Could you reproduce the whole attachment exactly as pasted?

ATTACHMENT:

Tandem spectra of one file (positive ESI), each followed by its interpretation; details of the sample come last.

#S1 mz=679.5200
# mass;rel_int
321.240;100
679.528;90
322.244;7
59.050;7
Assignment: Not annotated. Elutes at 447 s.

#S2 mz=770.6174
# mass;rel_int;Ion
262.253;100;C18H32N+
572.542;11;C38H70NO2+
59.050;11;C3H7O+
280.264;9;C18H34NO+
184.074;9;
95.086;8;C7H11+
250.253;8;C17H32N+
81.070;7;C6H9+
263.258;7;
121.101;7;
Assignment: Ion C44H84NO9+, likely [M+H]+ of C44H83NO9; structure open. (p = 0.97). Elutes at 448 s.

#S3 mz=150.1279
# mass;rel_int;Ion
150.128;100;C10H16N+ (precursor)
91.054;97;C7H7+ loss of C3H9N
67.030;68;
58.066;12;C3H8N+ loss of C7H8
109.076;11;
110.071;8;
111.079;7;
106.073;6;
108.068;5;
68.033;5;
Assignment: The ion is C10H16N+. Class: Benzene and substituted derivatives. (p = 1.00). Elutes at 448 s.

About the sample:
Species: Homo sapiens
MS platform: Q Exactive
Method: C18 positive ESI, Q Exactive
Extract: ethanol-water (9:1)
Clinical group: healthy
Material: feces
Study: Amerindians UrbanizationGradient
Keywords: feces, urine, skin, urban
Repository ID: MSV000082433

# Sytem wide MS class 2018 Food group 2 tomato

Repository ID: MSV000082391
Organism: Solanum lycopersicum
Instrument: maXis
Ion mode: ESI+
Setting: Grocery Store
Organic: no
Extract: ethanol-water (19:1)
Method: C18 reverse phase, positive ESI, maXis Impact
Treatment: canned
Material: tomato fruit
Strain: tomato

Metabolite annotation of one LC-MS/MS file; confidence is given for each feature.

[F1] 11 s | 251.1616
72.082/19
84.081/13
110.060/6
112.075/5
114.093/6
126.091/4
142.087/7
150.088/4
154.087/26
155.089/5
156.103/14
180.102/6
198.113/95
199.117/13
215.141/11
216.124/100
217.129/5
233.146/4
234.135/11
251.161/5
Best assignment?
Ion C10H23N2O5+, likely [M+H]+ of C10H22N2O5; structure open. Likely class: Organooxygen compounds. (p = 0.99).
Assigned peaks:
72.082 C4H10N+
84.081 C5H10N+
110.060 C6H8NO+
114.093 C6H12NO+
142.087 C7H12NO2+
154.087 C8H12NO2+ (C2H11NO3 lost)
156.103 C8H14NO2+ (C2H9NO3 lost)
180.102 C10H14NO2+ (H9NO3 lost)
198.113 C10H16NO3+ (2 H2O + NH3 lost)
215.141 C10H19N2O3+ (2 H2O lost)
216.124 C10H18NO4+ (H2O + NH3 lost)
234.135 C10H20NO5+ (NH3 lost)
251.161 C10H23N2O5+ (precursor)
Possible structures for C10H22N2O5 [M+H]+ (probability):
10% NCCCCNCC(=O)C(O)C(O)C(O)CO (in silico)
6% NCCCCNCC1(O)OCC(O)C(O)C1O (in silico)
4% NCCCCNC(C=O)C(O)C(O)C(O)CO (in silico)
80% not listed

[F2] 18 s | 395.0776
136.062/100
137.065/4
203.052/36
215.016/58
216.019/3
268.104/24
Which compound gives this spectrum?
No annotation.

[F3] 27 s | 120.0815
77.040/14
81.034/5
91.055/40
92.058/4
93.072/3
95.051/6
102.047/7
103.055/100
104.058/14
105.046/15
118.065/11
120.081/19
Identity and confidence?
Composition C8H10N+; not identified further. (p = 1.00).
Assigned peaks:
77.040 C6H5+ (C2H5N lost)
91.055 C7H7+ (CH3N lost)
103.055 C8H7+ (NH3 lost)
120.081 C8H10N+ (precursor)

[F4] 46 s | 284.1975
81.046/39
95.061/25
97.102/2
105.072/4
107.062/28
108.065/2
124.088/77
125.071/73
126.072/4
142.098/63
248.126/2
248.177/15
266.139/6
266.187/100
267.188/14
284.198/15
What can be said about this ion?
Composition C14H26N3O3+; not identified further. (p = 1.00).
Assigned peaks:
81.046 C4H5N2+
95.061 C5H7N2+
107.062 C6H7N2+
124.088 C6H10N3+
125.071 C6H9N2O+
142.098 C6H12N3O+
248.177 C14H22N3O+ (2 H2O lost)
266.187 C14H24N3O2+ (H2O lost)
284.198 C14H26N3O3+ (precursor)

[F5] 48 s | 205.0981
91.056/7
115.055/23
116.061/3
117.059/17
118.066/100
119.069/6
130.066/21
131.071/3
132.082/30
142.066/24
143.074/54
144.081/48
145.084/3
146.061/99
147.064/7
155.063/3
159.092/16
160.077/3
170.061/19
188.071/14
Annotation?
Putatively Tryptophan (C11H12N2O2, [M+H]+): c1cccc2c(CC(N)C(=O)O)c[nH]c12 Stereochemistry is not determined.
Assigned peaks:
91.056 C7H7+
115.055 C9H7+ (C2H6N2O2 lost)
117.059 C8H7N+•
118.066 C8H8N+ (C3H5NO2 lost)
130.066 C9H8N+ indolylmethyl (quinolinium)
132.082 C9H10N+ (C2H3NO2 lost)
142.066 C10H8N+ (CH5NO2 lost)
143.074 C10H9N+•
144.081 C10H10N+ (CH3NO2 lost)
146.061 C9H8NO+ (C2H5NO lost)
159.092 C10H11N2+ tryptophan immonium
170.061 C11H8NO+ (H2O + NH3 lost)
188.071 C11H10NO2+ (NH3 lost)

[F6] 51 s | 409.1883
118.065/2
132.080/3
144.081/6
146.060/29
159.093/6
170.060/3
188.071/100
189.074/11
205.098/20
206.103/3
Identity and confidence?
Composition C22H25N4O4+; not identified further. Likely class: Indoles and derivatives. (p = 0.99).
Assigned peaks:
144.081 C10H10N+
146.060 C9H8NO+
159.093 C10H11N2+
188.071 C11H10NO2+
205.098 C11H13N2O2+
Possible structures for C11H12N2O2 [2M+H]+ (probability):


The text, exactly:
Tandem spectra of one file (positive ESI), each followed by its interpretation; details of the sample come last.

#S1 mz=679.5200
# mass;rel_int
321.240;100
679.528;90
322.244;7
59.050;7
Assignment: Not annotated. Elutes at 447 s.

#S2 mz=770.6174
# mass;rel_int;Ion
262.253;100;C18H32N+
572.542;11;C38H70NO2+
59.050;11;C3H7O+
280.264;9;C18H34NO+
184.074;9;
95.086;8;C7H11+
250.253;8;C17H32N+
81.070;7;C6H9+
263.258;7;
121.101;7;
Assignment: Ion C44H84NO9+, likely [M+H]+ of C44H83NO9; structure open. (p = 0.97). Elutes at 448 s.

#S3 mz=150.1279
# mass;rel_int;Ion
150.128;100;C10H16N+ (precursor)
91.054;97;C7H7+ loss of C3H9N
67.030;68;
58.066;12;C3H8N+ loss of C7H8
109.076;11;
110.071;8;
111.079;7;
106.073;6;
108.068;5;
68.033;5;
Assignment: The ion is C10H16N+. Class: Benzene and substituted derivatives. (p = 1.00). Elutes at 448 s.

About the sample:
Species: Homo sapiens
MS platform: Q Exactive
Method: C18 positive ESI, Q Exactive
Extract: ethanol-water (9:1)
Clinical group: healthy
Material: feces
Study: Amerindians UrbanizationGradient
Keywords: feces, urine, skin, urban
Repository ID: MSV000082433

# Sytem wide MS class 2018 Food group 2 tomato

Repository ID: MSV000082391
Organism: Solanum lycopersicum
Instrument: maXis
Ion mode: ESI+
Setting: Grocery Store
Organic: no
Extract: ethanol-water (19:1)
Method: C18 reverse phase, positive ESI, maXis Impact
Treatment: canned
Material: tomato fruit
Strain: tomato

Metabolite annotation of one LC-MS/MS file; confidence is given for each feature.

[F1] 11 s | 251.1616
72.082/19
84.081/13
110.060/6
112.075/5
114.093/6
126.091/4
142.087/7
150.088/4
154.087/26
155.089/5
156.103/14
180.102/6
198.113/95
199.117/13
215.141/11
216.124/100
217.129/5
233.146/4
234.135/11
251.161/5
Best assignment?
Ion C10H23N2O5+, likely [M+H]+ of C10H22N2O5; structure open. Likely class: Organooxygen compounds. (p = 0.99).
Assigned peaks:
72.082 C4H10N+
84.081 C5H10N+
110.060 C6H8NO+
114.093 C6H12NO+
142.087 C7H12NO2+
154.087 C8H12NO2+ (C2H11NO3 lost)
156.103 C8H14NO2+ (C2H9NO3 lost)
180.102 C10H14NO2+ (H9NO3 lost)
198.113 C10H16NO3+ (2 H2O + NH3 lost)
215.141 C10H19N2O3+ (2 H2O lost)
216.124 C10H18NO4+ (H2O + NH3 lost)
234.135 C10H20NO5+ (NH3 lost)
251.161 C10H23N2O5+ (precursor)
Possible structures for C10H22N2O5 [M+H]+ (probability):
10% NCCCCNCC(=O)C(O)C(O)C(O)CO (in silico)
6% NCCCCNCC1(O)OCC(O)C(O)C1O (in silico)
4% NCCCCNC(C=O)C(O)C(O)C(O)CO (in silico)
80% not listed

[F2] 18 s | 395.0776
136.062/100
137.065/4
203.052/36
215.016/58
216.019/3
268.104/24
Which compound gives this spectrum?
No annotation.

[F3] 27 s | 120.0815
77.040/14
81.034/5
91.055/40
92.058/4
93.072/3
95.051/6
102.047/7
103.055/100
104.058/14
105.046/15
118.065/11
120.081/19
Identity and confidence?
Composition C8H10N+; not identified further. (p = 1.00).
Assigned peaks:
77.040 C6H5+ (C2H5N lost)
91.055 C7H7+ (CH3N lost)
103.055 C8H7+ (NH3 lost)
120.081 C8H10N+ (precursor)

[F4] 46 s | 284.1975
81.046/39
95.061/25
97.102/2
105.072/4
107.062/28
108.065/2
124.088/77
125.071/73
126.072/4
142.098/63
248.126/2
248.177/15
266.139/6
266.187/100
267.188/14
284.198/15
What can be said about this ion?
Composition C14H26N3O3+; not identified further. (p = 1.00).
Assigned peaks:
81.046 C4H5N2+
95.061 C5H7N2+
107.062 C6H7N2+
124.088 C6H10N3+
125.071 C6H9N2O+
142.098 C6H12N3O+
248.177 C14H22N3O+ (2 H2O lost)
266.187 C14H24N3O2+ (H2O lost)
284.198 C14H26N3O3+ (precursor)

[F5] 48 s | 205.0981
91.056/7
115.055/23
116.061/3
117.059/17
118.066/100
119.069/6
130.066/21
131.071/3
132.082/30
142.066/24
143.074/54
144.081/48
145.084/3
146.061/99
147.064/7
155.063/3
159.092/16
160.077/3
170.061/19
188.071/14
Annotation?
Putatively Tryptophan (C11H12N2O2, [M+H]+): c1cccc2c(CC(N)C(=O)O)c[nH]c12 Stereochemistry is not determined.
Assigned peaks:
91.056 C7H7+
115.055 C9H7+ (C2H6N2O2 lost)
117.059 C8H7N+•
118.066 C8H8N+ (C3H5NO2 lost)
130.066 C9H8N+ indolylmethyl (quinolinium)
132.082 C9H10N+ (C2H3NO2 lost)
142.066 C10H8N+ (CH5NO2 lost)
143.074 C10H9N+•
144.081 C10H10N+ (CH3NO2 lost)
146.061 C9H8NO+ (C2H5NO lost)
159.092 C10H11N2+ tryptophan immonium
170.061 C11H8NO+ (H2O + NH3 lost)
188.071 C11H10NO2+ (NH3 lost)

[F6] 51 s | 409.1883
118.065/2
132.080/3
144.081/6
146.060/29
159.093/6
170.060/3
188.071/100
189.074/11
205.098/20
206.103/3
Identity and confidence?
Composition C22H25N4O4+; not identified further. Likely class: Indoles and derivatives. (p = 0.99).
Assigned peaks:
144.081 C10H10N+
146.060 C9H8NO+
159.093 C10H11N2+
188.071 C11H10NO2+
205.098 C11H13N2O2+
Possible structures for C11H12N2O2 [2M+H]+ (probability):